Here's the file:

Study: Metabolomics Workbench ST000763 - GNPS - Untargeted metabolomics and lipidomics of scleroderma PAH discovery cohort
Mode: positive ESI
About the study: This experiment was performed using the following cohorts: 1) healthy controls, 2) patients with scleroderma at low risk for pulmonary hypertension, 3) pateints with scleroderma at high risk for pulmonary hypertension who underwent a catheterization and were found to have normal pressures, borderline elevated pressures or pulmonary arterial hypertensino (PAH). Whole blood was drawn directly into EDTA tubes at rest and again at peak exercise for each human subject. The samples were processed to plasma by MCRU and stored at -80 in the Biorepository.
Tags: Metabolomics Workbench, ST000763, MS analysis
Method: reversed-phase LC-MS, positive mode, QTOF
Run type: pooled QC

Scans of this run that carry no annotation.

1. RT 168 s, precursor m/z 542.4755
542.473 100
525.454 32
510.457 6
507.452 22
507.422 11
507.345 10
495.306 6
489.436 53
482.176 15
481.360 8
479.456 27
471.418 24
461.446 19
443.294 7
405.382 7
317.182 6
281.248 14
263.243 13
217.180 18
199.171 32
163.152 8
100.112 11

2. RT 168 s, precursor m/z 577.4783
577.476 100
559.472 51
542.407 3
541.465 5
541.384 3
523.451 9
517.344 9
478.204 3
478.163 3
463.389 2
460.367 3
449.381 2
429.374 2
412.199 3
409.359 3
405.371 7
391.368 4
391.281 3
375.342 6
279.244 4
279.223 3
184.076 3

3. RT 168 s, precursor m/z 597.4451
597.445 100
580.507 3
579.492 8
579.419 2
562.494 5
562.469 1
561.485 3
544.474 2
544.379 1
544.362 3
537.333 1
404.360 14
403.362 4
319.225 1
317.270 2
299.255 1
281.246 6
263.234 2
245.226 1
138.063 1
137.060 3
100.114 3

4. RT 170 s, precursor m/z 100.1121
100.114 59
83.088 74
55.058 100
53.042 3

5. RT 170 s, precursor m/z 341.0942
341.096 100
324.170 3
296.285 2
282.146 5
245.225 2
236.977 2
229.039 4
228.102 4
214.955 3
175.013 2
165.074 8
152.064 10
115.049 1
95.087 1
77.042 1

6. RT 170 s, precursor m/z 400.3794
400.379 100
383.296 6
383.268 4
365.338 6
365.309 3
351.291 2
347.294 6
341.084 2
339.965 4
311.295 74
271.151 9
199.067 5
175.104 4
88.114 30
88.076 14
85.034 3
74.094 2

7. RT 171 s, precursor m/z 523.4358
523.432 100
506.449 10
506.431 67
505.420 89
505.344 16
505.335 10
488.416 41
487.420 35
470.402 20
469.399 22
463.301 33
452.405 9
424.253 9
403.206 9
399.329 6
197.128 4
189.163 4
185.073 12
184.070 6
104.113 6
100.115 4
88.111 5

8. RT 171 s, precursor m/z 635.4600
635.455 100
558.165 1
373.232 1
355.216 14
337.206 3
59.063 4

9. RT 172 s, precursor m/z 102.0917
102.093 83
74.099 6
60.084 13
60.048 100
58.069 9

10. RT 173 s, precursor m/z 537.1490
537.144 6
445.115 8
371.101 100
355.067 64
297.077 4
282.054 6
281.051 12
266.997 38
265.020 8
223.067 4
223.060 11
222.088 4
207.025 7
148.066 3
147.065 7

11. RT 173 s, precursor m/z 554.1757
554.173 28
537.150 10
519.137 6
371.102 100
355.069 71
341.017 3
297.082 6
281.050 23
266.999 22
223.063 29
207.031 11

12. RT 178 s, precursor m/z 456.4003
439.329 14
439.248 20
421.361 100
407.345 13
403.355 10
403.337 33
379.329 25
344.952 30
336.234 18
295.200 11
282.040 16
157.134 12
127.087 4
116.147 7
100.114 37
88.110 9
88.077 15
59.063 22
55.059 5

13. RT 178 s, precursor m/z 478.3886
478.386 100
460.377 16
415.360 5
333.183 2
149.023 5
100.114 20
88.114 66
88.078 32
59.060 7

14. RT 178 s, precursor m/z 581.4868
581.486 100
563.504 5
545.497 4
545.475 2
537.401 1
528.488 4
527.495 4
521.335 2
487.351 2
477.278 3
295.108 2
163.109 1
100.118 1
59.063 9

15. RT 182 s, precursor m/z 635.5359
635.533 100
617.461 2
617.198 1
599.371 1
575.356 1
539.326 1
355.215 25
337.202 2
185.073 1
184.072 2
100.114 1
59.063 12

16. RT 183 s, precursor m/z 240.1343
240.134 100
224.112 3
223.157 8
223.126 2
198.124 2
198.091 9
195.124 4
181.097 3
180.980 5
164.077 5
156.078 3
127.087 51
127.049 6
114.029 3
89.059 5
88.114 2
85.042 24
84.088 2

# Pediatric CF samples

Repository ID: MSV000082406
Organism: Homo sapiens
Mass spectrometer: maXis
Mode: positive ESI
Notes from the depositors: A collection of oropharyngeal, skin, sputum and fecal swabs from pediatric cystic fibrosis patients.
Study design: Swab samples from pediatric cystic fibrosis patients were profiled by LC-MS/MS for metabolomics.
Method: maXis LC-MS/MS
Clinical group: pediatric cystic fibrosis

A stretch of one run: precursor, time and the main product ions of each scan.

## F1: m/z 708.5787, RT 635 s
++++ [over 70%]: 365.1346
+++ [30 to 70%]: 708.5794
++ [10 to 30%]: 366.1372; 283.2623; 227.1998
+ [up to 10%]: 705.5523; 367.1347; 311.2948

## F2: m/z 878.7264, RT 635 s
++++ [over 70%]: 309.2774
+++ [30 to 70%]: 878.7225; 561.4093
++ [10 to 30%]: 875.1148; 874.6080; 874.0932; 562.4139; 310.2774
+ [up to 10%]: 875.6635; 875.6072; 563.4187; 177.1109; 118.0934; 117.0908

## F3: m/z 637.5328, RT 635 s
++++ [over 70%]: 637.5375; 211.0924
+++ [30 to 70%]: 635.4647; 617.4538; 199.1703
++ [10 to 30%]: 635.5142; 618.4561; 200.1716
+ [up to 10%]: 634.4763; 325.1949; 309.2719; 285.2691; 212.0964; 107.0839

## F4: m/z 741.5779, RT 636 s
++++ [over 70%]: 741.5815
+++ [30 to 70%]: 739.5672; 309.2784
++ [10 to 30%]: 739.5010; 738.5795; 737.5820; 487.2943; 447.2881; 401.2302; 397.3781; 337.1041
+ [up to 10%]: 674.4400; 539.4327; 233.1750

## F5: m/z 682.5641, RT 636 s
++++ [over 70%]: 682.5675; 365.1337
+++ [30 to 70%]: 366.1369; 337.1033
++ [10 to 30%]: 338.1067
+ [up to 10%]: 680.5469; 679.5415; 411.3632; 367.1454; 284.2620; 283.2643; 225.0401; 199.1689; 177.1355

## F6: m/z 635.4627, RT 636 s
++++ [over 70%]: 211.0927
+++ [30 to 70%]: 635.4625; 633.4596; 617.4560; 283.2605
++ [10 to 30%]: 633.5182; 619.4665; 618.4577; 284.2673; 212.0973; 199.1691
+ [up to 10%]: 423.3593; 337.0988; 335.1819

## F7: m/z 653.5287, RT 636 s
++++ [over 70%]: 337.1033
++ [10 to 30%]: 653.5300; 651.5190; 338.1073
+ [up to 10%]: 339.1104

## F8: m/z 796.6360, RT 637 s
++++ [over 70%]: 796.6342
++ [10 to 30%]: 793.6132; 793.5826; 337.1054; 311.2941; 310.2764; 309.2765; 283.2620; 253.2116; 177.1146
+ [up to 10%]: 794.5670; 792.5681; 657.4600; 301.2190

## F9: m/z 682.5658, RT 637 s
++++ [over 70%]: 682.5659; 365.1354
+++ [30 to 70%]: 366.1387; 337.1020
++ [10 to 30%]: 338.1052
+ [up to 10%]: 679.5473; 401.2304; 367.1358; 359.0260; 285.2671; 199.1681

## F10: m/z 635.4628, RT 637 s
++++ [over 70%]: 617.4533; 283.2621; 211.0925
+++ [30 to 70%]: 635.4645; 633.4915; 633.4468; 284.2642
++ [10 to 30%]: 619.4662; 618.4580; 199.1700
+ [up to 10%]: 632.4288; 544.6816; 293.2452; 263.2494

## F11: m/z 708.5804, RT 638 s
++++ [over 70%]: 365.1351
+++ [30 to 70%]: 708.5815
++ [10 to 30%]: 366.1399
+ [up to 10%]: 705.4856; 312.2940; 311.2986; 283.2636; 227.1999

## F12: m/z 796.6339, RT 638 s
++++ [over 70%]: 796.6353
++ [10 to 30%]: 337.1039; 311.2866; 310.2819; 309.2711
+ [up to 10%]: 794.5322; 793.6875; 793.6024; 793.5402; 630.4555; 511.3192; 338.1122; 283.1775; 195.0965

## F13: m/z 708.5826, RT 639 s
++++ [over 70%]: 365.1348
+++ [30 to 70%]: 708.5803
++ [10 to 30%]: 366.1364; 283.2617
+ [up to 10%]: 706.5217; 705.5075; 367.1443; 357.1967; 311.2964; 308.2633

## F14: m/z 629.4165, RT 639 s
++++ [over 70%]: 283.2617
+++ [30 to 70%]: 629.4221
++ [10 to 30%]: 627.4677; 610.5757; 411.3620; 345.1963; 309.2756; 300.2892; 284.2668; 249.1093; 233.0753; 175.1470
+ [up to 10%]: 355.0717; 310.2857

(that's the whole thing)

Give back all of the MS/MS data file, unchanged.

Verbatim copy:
Study: Metabolomics Workbench ST000763 - GNPS - Untargeted metabolomics and lipidomics of scleroderma PAH discovery cohort
Mode: positive ESI
About the study: This experiment was performed using the following cohorts: 1) healthy controls, 2) patients with scleroderma at low risk for pulmonary hypertension, 3) pateints with scleroderma at high risk for pulmonary hypertension who underwent a catheterization and were found to have normal pressures, borderline elevated pressures or pulmonary arterial hypertensino (PAH). Whole blood was drawn directly into EDTA tubes at rest and again at peak exercise for each human subject. The samples were processed to plasma by MCRU and stored at -80 in the Biorepository.
Tags: Metabolomics Workbench, ST000763, MS analysis
Method: reversed-phase LC-MS, positive mode, QTOF
Run type: pooled QC

Scans of this run that carry no annotation.

1. RT 168 s, precursor m/z 542.4755
542.473 100
525.454 32
510.457 6
507.452 22
507.422 11
507.345 10
495.306 6
489.436 53
482.176 15
481.360 8
479.456 27
471.418 24
461.446 19
443.294 7
405.382 7
317.182 6
281.248 14
263.243 13
217.180 18
199.171 32
163.152 8
100.112 11

2. RT 168 s, precursor m/z 577.4783
577.476 100
559.472 51
542.407 3
541.465 5
541.384 3
523.451 9
517.344 9
478.204 3
478.163 3
463.389 2
460.367 3
449.381 2
429.374 2
412.199 3
409.359 3
405.371 7
391.368 4
391.281 3
375.342 6
279.244 4
279.223 3
184.076 3

3. RT 168 s, precursor m/z 597.4451
597.445 100
580.507 3
579.492 8
579.419 2
562.494 5
562.469 1
561.485 3
544.474 2
544.379 1
544.362 3
537.333 1
404.360 14
403.362 4
319.225 1
317.270 2
299.255 1
281.246 6
263.234 2
245.226 1
138.063 1
137.060 3
100.114 3

4. RT 170 s, precursor m/z 100.1121
100.114 59
83.088 74
55.058 100
53.042 3

5. RT 170 s, precursor m/z 341.0942
341.096 100
324.170 3
296.285 2
282.146 5
245.225 2
236.977 2
229.039 4
228.102 4
214.955 3
175.013 2
165.074 8
152.064 10
115.049 1
95.087 1
77.042 1

6. RT 170 s, precursor m/z 400.3794
400.379 100
383.296 6
383.268 4
365.338 6
365.309 3
351.291 2
347.294 6
341.084 2
339.965 4
311.295 74
271.151 9
199.067 5
175.104 4
88.114 30
88.076 14
85.034 3
74.094 2

7. RT 171 s, precursor m/z 523.4358
523.432 100
506.449 10
506.431 67
505.420 89
505.344 16
505.335 10
488.416 41
487.420 35
470.402 20
469.399 22
463.301 33
452.405 9
424.253 9
403.206 9
399.329 6
197.128 4
189.163 4
185.073 12
184.070 6
104.113 6
100.115 4
88.111 5

8. RT 171 s, precursor m/z 635.4600
635.455 100
558.165 1
373.232 1
355.216 14
337.206 3
59.063 4

9. RT 172 s, precursor m/z 102.0917
102.093 83
74.099 6
60.084 13
60.048 100
58.069 9

10. RT 173 s, precursor m/z 537.1490
537.144 6
445.115 8
371.101 100
355.067 64
297.077 4
282.054 6
281.051 12
266.997 38
265.020 8
223.067 4
223.060 11
222.088 4
207.025 7
148.066 3
147.065 7

11. RT 173 s, precursor m/z 554.1757
554.173 28
537.150 10
519.137 6
371.102 100
355.069 71
341.017 3
297.082 6
281.050 23
266.999 22
223.063 29
207.031 11

12. RT 178 s, precursor m/z 456.4003
439.329 14
439.248 20
421.361 100
407.345 13
403.355 10
403.337 33
379.329 25
344.952 30
336.234 18
295.200 11
282.040 16
157.134 12
127.087 4
116.147 7
100.114 37
88.110 9
88.077 15
59.063 22
55.059 5

13. RT 178 s, precursor m/z 478.3886
478.386 100
460.377 16
415.360 5
333.183 2
149.023 5
100.114 20
88.114 66
88.078 32
59.060 7

14. RT 178 s, precursor m/z 581.4868
581.486 100
563.504 5
545.497 4
545.475 2
537.401 1
528.488 4
527.495 4
521.335 2
487.351 2
477.278 3
295.108 2
163.109 1
100.118 1
59.063 9

15. RT 182 s, precursor m/z 635.5359
635.533 100
617.461 2
617.198 1
599.371 1
575.356 1
539.326 1
355.215 25
337.202 2
185.073 1
184.072 2
100.114 1
59.063 12

16. RT 183 s, precursor m/z 240.1343
240.134 100
224.112 3
223.157 8
223.126 2
198.124 2
198.091 9
195.124 4
181.097 3
180.980 5
164.077 5
156.078 3
127.087 51
127.049 6
114.029 3
89.059 5
88.114 2
85.042 24
84.088 2

# Pediatric CF samples

Repository ID: MSV000082406
Organism: Homo sapiens
Mass spectrometer: maXis
Mode: positive ESI
Notes from the depositors: A collection of oropharyngeal, skin, sputum and fecal swabs from pediatric cystic fibrosis patients.
Study design: Swab samples from pediatric cystic fibrosis patients were profiled by LC-MS/MS for metabolomics.
Method: maXis LC-MS/MS
Clinical group: pediatric cystic fibrosis

A stretch of one run: precursor, time and the main product ions of each scan.

## F1: m/z 708.5787, RT 635 s
++++ [over 70%]: 365.1346
+++ [30 to 70%]: 708.5794
++ [10 to 30%]: 366.1372; 283.2623; 227.1998
+ [up to 10%]: 705.5523; 367.1347; 311.2948

## F2: m/z 878.7264, RT 635 s
++++ [over 70%]: 309.2774
+++ [30 to 70%]: 878.7225; 561.4093
++ [10 to 30%]: 875.1148; 874.6080; 874.0932; 562.4139; 310.2774
+ [up to 10%]: 875.6635; 875.6072; 563.4187; 177.1109; 118.0934; 117.0908

## F3: m/z 637.5328, RT 635 s
++++ [over 70%]: 637.5375; 211.0924
+++ [30 to 70%]: 635.4647; 617.4538; 199.1703
++ [10 to 30%]: 635.5142; 618.4561; 200.1716
+ [up to 10%]: 634.4763; 325.1949; 309.2719; 285.2691; 212.0964; 107.0839

## F4: m/z 741.5779, RT 636 s
++++ [over 70%]: 741.5815
+++ [30 to 70%]: 739.5672; 309.2784
++ [10 to 30%]: 739.5010; 738.5795; 737.5820; 487.2943; 447.2881; 401.2302; 397.3781; 337.1041
+ [up to 10%]: 674.4400; 539.4327; 233.1750

## F5: m/z 682.5641, RT 636 s
++++ [over 70%]: 682.5675; 365.1337
+++ [30 to 70%]: 366.1369; 337.1033
++ [10 to 30%]: 338.1067
+ [up to 10%]: 680.5469; 679.5415; 411.3632; 367.1454; 284.2620; 283.2643; 225.0401; 199.1689; 177.1355

## F6: m/z 635.4627, RT 636 s
++++ [over 70%]: 211.0927
+++ [30 to 70%]: 635.4625; 633.4596; 617.4560; 283.2605
++ [10 to 30%]: 633.5182; 619.4665; 618.4577; 284.2673; 212.0973; 199.1691
+ [up to 10%]: 423.3593; 337.0988; 335.1819

## F7: m/z 653.5287, RT 636 s
++++ [over 70%]: 337.1033
++ [10 to 30%]: 653.5300; 651.5190; 338.1073
+ [up to 10%]: 339.1104

## F8: m/z 796.6360, RT 637 s
++++ [over 70%]: 796.6342
++ [10 to 30%]: 793.6132; 793.5826; 337.1054; 311.2941; 310.2764; 309.2765; 283.2620; 253.2116; 177.1146
+ [up to 10%]: 794.5670; 792.5681; 657.4600; 301.2190

## F9: m/z 682.5658, RT 637 s
++++ [over 70%]: 682.5659; 365.1354
+++ [30 to 70%]: 366.1387; 337.1020
++ [10 to 30%]: 338.1052
+ [up to 10%]: 679.5473; 401.2304; 367.1358; 359.0260; 285.2671; 199.1681

## F10: m/z 635.4628, RT 637 s
++++ [over 70%]: 617.4533; 283.2621; 211.0925
+++ [30 to 70%]: 635.4645; 633.4915; 633.4468; 284.2642
++ [10 to 30%]: 619.4662; 618.4580; 199.1700
+ [up to 10%]: 632.4288; 544.6816; 293.2452; 263.2494

## F11: m/z 708.5804, RT 638 s
++++ [over 70%]: 365.1351
+++ [30 to 70%]: 708.5815
++ [10 to 30%]: 366.1399
+ [up to 10%]: 705.4856; 312.2940; 311.2986; 283.2636; 227.1999

## F12: m/z 796.6339, RT 638 s
++++ [over 70%]: 796.6353
++ [10 to 30%]: 337.1039; 311.2866; 310.2819; 309.2711
+ [up to 10%]: 794.5322; 793.6875; 793.6024; 793.5402; 630.4555; 511.3192; 338.1122; 283.1775; 195.0965

## F13: m/z 708.5826, RT 639 s
++++ [over 70%]: 365.1348
+++ [30 to 70%]: 708.5803
++ [10 to 30%]: 366.1364; 283.2617
+ [up to 10%]: 706.5217; 705.5075; 367.1443; 357.1967; 311.2964; 308.2633

## F14: m/z 629.4165, RT 639 s
++++ [over 70%]: 283.2617
+++ [30 to 70%]: 629.4221
++ [10 to 30%]: 627.4677; 610.5757; 411.3620; 345.1963; 309.2756; 300.2892; 284.2668; 249.1093; 233.0753; 175.1470
+ [up to 10%]: 355.0717; 310.2857